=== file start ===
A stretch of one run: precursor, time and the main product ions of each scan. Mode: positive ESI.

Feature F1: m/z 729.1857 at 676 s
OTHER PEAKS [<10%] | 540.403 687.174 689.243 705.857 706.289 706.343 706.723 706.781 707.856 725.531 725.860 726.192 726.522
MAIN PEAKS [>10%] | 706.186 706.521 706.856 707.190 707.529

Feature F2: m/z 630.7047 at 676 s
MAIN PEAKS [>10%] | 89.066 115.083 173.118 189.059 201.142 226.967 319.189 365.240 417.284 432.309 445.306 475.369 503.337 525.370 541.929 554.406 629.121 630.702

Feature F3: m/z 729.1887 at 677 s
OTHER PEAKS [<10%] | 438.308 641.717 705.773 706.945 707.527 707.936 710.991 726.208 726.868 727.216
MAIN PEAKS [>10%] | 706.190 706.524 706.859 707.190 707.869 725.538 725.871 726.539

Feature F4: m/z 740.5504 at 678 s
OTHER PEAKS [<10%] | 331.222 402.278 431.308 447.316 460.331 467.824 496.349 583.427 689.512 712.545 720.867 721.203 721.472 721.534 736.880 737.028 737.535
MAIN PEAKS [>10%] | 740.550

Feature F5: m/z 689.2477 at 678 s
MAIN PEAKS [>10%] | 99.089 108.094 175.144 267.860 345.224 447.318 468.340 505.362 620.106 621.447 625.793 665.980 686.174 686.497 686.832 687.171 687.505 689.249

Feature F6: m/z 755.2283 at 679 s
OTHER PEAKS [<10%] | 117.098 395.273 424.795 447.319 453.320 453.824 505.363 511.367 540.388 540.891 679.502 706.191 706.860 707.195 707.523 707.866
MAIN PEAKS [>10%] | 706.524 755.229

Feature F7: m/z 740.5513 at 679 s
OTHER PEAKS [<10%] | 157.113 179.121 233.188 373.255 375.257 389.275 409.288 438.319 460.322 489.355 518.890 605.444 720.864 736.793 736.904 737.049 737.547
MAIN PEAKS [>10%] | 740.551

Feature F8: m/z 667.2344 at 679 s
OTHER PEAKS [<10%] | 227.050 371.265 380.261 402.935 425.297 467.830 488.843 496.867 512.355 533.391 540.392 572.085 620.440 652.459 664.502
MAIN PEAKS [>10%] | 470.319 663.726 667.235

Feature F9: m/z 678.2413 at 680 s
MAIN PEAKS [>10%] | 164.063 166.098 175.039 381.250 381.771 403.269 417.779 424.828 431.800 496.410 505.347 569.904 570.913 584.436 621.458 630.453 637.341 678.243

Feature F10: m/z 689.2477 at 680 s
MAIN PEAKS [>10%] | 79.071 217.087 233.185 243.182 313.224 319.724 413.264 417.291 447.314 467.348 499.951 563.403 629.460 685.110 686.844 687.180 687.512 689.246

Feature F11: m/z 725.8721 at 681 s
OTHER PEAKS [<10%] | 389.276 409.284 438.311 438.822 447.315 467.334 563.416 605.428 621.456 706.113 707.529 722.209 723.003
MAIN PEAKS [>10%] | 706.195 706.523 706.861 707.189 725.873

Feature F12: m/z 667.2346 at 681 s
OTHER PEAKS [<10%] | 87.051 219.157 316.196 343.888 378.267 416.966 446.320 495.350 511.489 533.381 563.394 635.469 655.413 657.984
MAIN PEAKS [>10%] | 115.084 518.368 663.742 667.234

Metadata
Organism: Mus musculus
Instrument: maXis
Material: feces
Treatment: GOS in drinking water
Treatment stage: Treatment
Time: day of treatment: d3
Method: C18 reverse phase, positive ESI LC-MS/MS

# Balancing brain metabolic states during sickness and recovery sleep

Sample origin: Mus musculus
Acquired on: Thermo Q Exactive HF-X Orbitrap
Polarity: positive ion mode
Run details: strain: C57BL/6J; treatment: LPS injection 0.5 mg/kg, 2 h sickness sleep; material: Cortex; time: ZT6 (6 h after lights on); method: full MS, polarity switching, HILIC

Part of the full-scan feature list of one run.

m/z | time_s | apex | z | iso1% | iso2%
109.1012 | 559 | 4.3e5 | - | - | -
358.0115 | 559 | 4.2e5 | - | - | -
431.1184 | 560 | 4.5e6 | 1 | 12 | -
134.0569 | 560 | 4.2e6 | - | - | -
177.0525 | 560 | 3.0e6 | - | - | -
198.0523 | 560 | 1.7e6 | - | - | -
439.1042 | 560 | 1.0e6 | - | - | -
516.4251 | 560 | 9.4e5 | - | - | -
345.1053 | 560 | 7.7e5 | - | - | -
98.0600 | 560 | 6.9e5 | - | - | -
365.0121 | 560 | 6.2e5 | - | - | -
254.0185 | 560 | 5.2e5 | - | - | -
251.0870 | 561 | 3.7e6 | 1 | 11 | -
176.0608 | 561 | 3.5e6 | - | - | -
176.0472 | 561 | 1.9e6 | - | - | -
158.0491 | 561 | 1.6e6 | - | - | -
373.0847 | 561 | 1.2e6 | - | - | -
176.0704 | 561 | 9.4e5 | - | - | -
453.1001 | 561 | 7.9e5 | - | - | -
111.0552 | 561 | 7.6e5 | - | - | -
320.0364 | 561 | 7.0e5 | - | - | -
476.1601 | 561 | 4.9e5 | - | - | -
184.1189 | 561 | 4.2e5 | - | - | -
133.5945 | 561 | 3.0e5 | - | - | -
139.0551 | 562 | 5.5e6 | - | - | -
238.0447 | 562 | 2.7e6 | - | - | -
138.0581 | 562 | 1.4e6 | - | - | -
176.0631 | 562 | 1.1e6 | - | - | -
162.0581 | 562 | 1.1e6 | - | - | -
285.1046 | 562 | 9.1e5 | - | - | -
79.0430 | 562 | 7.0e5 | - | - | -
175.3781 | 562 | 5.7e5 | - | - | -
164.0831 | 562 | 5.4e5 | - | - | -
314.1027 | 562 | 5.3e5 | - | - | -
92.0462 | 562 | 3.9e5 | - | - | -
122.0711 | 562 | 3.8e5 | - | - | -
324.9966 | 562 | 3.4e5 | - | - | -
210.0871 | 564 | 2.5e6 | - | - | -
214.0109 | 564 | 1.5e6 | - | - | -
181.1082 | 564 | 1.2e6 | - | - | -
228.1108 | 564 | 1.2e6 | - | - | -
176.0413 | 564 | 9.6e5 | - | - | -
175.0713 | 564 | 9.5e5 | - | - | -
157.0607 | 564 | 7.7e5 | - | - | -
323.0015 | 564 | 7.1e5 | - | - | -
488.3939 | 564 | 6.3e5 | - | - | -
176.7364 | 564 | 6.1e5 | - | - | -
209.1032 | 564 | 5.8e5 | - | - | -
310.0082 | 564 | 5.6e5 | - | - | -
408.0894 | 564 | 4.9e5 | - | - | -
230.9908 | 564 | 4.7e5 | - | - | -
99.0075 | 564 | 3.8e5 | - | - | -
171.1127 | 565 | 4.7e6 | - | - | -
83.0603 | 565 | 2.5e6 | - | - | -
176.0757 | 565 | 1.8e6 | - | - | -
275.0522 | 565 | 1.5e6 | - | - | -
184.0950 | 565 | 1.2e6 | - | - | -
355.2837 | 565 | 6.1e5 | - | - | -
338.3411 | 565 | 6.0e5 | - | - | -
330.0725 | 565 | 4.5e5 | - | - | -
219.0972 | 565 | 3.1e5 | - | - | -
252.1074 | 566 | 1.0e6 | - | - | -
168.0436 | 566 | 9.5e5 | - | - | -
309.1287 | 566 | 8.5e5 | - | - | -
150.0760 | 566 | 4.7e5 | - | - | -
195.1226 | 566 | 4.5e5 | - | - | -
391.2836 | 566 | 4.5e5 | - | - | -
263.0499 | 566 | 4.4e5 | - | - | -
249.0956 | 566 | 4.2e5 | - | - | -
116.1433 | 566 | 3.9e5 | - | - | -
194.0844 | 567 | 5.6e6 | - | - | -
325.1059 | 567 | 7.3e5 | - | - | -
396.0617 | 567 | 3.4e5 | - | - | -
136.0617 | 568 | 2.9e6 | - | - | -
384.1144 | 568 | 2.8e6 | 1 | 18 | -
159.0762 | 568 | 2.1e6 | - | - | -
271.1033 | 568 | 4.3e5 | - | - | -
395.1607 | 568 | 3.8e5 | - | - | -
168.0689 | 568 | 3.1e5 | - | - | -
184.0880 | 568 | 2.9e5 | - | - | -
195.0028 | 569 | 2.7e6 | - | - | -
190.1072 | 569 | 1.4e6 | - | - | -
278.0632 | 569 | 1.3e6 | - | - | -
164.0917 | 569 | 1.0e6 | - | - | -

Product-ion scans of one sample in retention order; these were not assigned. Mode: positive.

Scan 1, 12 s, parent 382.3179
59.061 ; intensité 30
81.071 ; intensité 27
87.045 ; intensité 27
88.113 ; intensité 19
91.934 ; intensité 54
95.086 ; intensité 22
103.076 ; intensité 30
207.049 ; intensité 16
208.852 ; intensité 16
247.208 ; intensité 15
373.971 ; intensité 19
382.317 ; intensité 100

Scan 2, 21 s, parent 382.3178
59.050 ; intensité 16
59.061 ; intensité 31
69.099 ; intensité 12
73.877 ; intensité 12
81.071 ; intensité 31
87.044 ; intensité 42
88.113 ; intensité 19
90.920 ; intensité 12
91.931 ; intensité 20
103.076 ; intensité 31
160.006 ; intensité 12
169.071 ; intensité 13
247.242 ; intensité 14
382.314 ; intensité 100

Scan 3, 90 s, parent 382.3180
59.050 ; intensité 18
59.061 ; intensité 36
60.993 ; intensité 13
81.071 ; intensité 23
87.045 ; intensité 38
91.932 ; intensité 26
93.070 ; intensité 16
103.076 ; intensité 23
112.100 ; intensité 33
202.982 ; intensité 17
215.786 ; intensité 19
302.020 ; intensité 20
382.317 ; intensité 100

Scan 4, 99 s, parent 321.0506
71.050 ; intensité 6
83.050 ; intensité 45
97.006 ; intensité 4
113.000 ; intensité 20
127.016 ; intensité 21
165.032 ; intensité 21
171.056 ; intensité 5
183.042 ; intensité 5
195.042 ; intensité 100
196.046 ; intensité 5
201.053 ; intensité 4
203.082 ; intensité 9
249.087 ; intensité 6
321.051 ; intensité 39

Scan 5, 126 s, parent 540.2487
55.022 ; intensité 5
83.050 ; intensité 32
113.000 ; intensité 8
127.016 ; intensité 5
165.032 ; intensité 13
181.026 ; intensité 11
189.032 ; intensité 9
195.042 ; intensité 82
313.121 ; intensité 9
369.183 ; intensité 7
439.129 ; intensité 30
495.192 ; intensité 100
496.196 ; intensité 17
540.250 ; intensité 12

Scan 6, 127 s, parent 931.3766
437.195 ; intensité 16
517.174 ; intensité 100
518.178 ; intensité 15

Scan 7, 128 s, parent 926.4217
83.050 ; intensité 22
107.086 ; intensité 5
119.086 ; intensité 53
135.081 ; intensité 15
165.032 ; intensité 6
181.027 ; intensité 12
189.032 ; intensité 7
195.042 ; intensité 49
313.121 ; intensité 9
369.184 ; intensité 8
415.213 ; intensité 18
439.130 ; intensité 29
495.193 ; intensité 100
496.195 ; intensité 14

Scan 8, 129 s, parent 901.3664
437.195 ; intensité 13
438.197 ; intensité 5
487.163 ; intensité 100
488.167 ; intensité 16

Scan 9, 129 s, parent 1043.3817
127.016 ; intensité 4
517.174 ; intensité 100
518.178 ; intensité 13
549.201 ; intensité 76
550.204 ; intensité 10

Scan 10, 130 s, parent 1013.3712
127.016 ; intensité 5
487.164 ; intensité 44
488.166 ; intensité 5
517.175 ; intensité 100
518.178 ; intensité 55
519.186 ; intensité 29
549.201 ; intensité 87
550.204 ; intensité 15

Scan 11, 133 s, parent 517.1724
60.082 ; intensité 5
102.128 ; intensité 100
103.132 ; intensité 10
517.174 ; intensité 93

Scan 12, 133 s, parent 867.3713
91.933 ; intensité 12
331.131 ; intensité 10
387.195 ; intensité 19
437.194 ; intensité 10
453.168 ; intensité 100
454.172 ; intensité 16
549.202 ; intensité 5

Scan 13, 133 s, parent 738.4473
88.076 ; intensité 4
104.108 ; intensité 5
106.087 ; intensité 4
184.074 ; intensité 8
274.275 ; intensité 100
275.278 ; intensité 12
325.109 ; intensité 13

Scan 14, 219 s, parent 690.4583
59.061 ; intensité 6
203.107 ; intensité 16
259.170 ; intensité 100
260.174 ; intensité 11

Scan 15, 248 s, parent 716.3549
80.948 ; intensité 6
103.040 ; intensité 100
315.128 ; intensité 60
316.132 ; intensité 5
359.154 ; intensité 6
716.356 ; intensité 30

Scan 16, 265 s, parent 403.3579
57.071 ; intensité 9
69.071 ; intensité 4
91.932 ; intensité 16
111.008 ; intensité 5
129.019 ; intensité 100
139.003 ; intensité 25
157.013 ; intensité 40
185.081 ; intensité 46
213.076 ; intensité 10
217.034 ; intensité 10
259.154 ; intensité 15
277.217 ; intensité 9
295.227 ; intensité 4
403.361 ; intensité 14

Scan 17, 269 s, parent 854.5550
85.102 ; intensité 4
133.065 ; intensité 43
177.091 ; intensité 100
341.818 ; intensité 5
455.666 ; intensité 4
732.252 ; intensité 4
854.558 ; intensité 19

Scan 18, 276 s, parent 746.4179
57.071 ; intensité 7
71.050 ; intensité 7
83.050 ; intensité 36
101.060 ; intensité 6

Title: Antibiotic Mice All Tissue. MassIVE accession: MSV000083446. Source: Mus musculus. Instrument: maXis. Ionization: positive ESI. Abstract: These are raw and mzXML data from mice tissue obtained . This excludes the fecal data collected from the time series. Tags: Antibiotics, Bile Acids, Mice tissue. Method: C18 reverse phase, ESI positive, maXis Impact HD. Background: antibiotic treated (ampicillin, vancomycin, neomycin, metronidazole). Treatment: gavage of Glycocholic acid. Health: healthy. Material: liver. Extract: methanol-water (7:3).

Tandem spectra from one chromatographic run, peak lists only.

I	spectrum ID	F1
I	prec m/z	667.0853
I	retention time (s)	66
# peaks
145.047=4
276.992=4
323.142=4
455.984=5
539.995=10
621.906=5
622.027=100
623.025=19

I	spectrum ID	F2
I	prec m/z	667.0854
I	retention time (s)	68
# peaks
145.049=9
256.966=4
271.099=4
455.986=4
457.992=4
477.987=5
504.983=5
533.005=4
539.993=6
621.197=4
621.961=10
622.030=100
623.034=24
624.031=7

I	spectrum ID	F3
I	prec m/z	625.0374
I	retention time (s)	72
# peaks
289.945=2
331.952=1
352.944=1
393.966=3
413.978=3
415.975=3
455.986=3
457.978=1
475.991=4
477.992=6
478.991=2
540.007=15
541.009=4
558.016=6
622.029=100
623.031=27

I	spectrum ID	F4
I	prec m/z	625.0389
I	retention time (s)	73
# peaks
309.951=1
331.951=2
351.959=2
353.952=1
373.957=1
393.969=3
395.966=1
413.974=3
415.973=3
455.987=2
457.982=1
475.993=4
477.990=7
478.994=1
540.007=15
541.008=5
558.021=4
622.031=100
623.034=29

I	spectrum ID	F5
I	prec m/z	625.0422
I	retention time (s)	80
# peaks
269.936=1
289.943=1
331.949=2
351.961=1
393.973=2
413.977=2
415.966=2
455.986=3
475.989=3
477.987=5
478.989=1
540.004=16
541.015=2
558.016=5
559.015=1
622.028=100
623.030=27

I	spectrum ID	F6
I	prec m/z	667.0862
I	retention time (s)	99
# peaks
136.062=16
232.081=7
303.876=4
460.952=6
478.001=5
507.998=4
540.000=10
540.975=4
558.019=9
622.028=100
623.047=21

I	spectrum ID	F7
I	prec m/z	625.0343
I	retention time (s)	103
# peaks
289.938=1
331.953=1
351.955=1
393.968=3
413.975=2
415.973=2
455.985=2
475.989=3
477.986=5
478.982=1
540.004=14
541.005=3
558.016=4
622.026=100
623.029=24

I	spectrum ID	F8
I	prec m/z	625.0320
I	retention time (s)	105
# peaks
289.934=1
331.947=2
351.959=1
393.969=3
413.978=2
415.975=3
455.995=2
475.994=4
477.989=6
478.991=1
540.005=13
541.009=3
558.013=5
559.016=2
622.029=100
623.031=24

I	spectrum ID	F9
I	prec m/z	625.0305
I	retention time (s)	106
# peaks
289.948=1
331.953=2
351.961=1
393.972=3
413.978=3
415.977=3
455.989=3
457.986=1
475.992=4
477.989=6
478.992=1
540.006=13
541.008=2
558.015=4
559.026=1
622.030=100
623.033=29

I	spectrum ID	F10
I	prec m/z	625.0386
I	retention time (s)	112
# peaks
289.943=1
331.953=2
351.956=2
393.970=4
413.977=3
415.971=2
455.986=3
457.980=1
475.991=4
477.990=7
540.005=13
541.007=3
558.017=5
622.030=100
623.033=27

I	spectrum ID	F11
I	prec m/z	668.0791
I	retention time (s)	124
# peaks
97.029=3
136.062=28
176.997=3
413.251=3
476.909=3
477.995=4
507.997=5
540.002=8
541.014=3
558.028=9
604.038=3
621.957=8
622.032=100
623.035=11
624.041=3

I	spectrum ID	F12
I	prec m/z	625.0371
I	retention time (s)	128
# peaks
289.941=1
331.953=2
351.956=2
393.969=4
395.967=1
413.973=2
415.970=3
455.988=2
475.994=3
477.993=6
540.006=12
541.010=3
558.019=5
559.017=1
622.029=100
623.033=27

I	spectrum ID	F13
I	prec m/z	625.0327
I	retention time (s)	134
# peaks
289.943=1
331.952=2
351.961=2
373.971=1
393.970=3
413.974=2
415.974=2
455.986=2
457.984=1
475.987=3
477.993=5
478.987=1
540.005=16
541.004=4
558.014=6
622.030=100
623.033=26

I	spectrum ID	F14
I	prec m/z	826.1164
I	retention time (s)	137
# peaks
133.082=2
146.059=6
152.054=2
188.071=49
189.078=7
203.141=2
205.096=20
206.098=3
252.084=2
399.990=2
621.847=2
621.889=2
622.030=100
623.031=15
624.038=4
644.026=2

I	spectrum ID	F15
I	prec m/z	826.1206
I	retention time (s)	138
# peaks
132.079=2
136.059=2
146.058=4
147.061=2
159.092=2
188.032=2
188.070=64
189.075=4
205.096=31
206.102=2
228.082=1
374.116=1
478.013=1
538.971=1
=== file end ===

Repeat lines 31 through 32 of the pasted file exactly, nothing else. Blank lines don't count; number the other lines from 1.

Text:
Feature F12: m/z 667.2346 at 681 s
OTHER PEAKS [<10%] | 87.051 219.157 316.196 343.888 378.267 416.966 446.320 495.350 511.489 533.381 563.394 635.469 655.413 657.984